1
$\begingroup$

I want to simulate a vibration of a thin plate (the Kirchhoff-Love model) on triangular meshes. Can you advise me on an introductory-level review of different elements for thin-plate FEM simulation?

I was thinking about Morley elements, but they seem non-conforming (is it really bad? never worked with non-conforming FEM before). Then we have many other elements, and the mixed formulation, and so on - I am astonished by how many approaches there are. Ideally, I would prefer something not very advanced in understanding and doable with open-source FEM libraries.

Any advice is greatly appreciated!

$\endgroup$
1

4 Answers 4

5
$\begingroup$

I usually suggest trying Morley first because it's fairly easy to implement and in many cases you just do everything just as when using a conforming finite element. Nonconformity will be a factor in the error analysis but otherwise it is very similar.

If you want to try it out here is a snippet which works, e.g., in Google Colab after running !pip install scikit-fem==5.2.0. It is solving $\Delta^2 u = \lambda u$ with $u = \frac{\partial u}{\partial n}=0$ on the boundary:

from skfem import *
from skfem.helpers import ddot, dd
from skfem.models import mass
from skfem.visuals.matplotlib import plot

@BilinearForm
def biharmonic(u, v, w):
  return ddot(dd(u), dd(v))

m = MeshTri.init_lshaped().refined(4)
basis = Basis(m, ElementTriMorley())

# matrices
A = biharmonic.assemble(basis)
M = mass.assemble(basis)

# solve eigenvalue problem
D = basis.get_dofs()
x = solve(*condense(A, M, D=D))
nth = 4
x0 = x[1][:, nth]

ax = plot(basis, x0, nrefs=2, shading='gouraud', figsize=(4, 4))

Above snippet draws the eigenfunction but I made you an animation of the fourth mode using some extra code and matplotlib.animation:

Fourth eigenmode.

$\endgroup$
0
3
$\begingroup$

You really don't want to use conforming elements. Use a penalty approach instead.

The reasoning is described in detail here, along with an implementation based on an open source library (of which, disclaimer!, I am one of the principal authors): https://dealii.org/developer/doxygen/deal.II/step_47.html

An implementation of an alternative approach can be found here, implemented with the same library: https://dealii.org/developer/doxygen/deal.II/step_82.html

$\endgroup$
2
$\begingroup$

This is a brief summary of what was answered.

Roughly speaking, there are 3 options

  1. Conforming elements like Argyris triangle, Hsien-Clough-Ticher triangle, and others. People seem to be skeptical about them, perhaps, because the number of DOFs per element is high (21 for AT, 12 for HCT - see https://defelement.com/

  2. Non-conforming element with the Morley triangle being the canonical example. The MT has only 6 DOFs. Elements of that kind are difficult to implement, especially in 3D. Another disadvantage is that the MT has only the 1st order of convergence (as a consequence of the non-conformity). However, as soon as such elements are available, they can be quite efficient - see @RobertKirby 's reply (a good paper included!). @knl and @lightxbulb provided interesting examples on the MT. To my knowledge, the MT is implemented in www.firedrakeproject.org, FreeFEM, scikit-fem, FEniCS.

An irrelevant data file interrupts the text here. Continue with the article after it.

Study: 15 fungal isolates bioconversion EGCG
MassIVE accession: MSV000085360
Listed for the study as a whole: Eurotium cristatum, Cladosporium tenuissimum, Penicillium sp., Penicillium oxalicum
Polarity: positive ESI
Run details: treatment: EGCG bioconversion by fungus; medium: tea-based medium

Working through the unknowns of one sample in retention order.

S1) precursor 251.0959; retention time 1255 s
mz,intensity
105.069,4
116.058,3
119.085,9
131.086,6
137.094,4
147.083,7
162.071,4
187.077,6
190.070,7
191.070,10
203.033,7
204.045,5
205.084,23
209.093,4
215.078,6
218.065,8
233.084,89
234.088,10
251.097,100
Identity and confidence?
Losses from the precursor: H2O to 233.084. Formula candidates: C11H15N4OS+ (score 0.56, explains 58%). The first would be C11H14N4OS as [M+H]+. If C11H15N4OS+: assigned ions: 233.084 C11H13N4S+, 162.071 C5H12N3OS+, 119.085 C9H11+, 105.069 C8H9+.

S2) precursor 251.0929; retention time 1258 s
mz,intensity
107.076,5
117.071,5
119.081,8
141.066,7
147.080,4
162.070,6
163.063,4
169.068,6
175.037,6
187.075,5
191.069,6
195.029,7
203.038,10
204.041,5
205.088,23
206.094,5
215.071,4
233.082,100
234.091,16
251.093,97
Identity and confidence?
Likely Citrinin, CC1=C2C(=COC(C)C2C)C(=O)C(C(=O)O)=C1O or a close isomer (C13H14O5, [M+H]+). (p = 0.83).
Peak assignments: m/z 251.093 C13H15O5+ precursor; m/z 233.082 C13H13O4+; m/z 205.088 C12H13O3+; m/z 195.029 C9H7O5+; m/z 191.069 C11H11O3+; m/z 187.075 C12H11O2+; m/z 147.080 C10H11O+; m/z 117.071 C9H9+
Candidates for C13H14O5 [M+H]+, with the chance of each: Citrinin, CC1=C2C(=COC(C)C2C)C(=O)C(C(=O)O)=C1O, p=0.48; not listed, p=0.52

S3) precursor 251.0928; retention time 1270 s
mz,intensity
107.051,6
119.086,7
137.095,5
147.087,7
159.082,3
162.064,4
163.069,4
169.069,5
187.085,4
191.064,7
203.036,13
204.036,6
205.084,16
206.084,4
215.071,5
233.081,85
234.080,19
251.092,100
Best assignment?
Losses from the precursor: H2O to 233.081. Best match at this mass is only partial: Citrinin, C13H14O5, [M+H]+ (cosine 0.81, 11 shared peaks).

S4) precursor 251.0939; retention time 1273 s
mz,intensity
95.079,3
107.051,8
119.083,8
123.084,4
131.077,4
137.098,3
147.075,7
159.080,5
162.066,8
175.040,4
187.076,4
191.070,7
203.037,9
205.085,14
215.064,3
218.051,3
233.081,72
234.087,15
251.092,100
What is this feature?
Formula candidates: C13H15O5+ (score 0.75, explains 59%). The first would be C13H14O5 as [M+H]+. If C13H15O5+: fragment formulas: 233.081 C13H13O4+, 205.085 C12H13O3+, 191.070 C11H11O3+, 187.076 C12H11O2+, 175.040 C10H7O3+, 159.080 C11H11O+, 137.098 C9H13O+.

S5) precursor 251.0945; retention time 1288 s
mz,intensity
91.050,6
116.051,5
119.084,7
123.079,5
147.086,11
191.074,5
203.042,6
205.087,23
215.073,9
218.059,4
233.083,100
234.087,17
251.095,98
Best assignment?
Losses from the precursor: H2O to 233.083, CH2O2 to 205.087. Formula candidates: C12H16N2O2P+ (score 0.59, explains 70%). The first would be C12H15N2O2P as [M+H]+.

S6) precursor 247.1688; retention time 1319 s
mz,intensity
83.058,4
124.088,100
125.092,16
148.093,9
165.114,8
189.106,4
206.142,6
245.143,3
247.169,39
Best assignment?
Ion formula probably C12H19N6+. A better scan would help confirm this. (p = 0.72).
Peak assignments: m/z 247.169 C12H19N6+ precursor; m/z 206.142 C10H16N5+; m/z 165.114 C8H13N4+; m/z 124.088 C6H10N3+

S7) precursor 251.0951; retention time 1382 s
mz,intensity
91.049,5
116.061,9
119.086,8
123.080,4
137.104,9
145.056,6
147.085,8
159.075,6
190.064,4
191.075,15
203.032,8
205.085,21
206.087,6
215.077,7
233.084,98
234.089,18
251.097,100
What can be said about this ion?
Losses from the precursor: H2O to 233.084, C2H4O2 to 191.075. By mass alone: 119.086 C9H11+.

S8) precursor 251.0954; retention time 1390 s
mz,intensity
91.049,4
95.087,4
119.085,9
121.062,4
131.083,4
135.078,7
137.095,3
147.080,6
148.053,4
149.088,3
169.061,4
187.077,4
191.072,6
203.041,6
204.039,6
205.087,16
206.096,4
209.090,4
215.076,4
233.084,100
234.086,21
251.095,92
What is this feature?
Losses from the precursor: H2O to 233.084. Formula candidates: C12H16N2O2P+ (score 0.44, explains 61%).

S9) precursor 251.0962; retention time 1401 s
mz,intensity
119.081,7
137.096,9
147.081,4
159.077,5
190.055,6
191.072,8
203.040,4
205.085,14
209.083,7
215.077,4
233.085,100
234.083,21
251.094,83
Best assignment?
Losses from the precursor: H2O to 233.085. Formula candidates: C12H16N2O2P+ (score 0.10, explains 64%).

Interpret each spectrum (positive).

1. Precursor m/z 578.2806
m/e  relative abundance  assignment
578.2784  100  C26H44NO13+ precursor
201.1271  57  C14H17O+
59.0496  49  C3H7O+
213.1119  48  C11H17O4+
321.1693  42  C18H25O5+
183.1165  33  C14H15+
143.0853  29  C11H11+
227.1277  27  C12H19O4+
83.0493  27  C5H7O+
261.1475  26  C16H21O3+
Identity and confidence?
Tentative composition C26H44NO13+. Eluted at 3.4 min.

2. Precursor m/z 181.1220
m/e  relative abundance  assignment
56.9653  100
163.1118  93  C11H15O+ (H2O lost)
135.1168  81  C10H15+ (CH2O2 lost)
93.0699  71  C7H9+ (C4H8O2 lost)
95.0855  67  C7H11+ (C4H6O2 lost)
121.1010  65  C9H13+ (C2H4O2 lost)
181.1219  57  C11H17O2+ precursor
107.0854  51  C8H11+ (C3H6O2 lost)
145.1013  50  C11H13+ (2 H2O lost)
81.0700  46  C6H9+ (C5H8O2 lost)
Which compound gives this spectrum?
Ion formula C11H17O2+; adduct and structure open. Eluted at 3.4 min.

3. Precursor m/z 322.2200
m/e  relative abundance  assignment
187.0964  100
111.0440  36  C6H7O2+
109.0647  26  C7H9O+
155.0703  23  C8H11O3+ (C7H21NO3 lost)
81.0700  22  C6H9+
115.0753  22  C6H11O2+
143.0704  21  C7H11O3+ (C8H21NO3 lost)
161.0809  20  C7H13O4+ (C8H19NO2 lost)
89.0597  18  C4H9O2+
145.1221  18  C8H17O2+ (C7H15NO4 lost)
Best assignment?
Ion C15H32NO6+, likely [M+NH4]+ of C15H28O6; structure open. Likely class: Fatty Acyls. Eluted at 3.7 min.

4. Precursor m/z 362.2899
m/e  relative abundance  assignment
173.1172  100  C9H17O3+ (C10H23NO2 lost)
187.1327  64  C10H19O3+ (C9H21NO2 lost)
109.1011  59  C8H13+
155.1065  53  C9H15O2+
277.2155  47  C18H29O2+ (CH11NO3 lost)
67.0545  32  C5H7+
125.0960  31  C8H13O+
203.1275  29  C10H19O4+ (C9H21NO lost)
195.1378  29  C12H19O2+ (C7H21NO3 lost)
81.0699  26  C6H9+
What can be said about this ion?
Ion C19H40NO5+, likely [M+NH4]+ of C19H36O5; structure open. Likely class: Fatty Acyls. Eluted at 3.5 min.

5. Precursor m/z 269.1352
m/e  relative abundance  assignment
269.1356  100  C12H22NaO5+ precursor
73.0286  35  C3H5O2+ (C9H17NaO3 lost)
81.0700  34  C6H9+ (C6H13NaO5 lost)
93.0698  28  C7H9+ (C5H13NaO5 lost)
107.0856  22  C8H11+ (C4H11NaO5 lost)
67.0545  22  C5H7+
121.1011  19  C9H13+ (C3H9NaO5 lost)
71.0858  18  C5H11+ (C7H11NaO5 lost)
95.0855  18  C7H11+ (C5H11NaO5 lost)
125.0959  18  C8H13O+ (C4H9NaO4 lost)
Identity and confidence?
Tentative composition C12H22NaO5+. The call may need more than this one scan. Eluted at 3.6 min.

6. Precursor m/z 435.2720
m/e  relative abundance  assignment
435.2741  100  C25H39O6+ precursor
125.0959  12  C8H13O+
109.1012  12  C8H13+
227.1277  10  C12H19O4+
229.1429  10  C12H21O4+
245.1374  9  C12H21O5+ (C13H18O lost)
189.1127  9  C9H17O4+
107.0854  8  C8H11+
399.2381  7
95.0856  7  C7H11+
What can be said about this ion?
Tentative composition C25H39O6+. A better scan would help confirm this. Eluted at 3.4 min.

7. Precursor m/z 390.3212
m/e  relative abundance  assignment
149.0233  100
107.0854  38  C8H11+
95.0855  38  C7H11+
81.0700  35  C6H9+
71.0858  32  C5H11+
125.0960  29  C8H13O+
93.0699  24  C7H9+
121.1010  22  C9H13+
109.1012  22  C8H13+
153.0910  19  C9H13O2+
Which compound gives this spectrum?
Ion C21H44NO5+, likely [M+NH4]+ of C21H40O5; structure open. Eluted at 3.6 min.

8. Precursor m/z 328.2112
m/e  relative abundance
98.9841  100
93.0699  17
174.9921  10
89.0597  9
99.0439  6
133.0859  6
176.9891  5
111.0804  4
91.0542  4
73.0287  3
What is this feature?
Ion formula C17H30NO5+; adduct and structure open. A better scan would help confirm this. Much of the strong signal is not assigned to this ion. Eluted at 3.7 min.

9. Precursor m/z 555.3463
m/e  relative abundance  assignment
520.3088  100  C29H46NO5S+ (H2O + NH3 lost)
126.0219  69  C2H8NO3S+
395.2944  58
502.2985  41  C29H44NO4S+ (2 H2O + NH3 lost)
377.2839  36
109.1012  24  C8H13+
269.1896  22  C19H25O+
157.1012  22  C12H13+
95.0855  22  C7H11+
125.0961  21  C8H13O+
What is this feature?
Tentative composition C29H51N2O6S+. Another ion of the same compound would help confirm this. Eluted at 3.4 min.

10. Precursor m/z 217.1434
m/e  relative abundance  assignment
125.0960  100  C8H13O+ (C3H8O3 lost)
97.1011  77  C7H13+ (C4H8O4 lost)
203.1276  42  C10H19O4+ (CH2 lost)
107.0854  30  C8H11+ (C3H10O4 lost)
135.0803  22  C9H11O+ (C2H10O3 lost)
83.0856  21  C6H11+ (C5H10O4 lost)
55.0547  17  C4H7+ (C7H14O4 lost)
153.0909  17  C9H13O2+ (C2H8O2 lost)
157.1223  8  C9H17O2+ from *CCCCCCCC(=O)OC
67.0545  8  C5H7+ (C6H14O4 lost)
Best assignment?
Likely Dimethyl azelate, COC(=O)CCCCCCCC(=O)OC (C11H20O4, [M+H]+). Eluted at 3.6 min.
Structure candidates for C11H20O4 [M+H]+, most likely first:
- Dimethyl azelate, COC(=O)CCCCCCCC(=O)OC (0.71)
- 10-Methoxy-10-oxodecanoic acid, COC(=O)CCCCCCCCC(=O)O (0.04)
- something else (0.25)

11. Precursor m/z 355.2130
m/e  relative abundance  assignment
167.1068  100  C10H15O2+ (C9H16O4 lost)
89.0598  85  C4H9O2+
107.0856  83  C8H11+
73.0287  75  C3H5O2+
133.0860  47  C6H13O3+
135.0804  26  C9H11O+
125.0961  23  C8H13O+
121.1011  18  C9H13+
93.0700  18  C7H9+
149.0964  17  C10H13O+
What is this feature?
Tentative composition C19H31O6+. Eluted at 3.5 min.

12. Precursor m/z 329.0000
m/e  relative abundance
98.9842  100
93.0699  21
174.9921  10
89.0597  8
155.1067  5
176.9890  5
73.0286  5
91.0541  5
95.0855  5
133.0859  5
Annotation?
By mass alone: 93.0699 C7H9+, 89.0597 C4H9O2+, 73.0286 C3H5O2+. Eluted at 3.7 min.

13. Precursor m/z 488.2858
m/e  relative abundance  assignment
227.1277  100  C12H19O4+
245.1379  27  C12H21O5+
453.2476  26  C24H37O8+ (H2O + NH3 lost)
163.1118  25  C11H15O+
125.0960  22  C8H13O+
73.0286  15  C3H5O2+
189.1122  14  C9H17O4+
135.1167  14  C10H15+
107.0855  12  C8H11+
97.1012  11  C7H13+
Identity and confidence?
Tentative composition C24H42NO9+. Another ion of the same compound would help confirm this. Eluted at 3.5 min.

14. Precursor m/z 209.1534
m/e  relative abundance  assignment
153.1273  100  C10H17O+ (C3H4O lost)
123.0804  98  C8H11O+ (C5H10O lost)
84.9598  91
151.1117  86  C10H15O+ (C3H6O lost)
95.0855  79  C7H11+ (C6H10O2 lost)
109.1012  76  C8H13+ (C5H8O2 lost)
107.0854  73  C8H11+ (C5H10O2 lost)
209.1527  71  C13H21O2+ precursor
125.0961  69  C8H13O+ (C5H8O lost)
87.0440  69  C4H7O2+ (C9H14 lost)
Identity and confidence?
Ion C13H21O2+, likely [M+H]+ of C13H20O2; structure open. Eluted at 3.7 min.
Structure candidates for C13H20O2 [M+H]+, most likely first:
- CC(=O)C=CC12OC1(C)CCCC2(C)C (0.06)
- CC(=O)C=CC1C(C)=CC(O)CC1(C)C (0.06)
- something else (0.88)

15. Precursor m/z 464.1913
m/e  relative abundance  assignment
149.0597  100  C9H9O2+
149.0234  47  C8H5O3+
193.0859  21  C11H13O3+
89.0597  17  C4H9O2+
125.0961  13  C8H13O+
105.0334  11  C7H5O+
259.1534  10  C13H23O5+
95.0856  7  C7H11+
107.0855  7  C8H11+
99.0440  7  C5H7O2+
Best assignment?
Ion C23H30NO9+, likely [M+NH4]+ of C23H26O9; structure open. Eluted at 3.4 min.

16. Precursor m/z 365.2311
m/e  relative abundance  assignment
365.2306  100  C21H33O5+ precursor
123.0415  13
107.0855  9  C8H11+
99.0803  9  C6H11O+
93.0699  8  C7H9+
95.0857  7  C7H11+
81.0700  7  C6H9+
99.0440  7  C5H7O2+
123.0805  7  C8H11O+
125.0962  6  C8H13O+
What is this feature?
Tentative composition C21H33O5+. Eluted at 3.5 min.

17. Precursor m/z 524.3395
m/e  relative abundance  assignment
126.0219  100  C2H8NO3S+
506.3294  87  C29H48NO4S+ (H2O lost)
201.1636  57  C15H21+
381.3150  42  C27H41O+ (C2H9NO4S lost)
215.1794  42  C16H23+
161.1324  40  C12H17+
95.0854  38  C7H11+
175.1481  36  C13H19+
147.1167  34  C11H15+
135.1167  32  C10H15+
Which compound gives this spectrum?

3. Interior-penalty and DG formulations. They are relatively straightforward to implement - see @WolfgangBangerth 's reply with FANTASTIC examples with deal.II package. This strategy can be implemented pretty much in any FE package, provided you know how to efficiently solve the resulting saddle-point system of linear equations.

$\endgroup$
1
$\begingroup$

Firedrake (www.firedrakeproject.org) supports $C^1$ triangles (nonconforming Morley plus conforming Bell and Argyris) with high-level syntax for defining bilinear forms. We've found here that doing such elements gives smaller, sparser, better conditioned linear systems than interior penalty-type methods. The major disadvantage to Morley being nonconforming is that it's only first-order accurate, which is also the case for the $P^2$ interior penalty method. The punch line is that if you have access to the $C^1$ elements, there's not a major reason to prefer interior penalty, but IP methods will do the job if you don't have ready access to $C^1$ methods.

The story would be a bit different if you need to to do $C^1$ problems in 3D, as we don't have good $C^1$ elements implemented (they are far more complicated than in 2D). I imagine that IP methods would work fine.

$\endgroup$
2
  • $\begingroup$ As it’s currently written, your answer is unclear. Please edit to add additional details that will help others understand how this addresses the question asked. You can find more information on how to write good answers in the help center. $\endgroup$
    – Community Bot
    Feb 7 at 17:16
  • $\begingroup$ Argyris is not so easy if you want to do nonhomogeneous boundary conditions or the boundary conditions are changing, or even interface conditions (material changes). Suppose you are doing plate on L-shaped domain. In the L-shaped corner, which of the Argyris DOFs should be set to zero? What if the corner is less than 90 degrees? What if the boundary condition changes in the corner from clamped to simply supported? $\endgroup$
    – knl
    Feb 8 at 13:21

Your Answer

By clicking “Post Your Answer”, you agree to our terms of service, privacy policy and cookie policy

Not the answer you're looking for? Browse other questions tagged or ask your own question.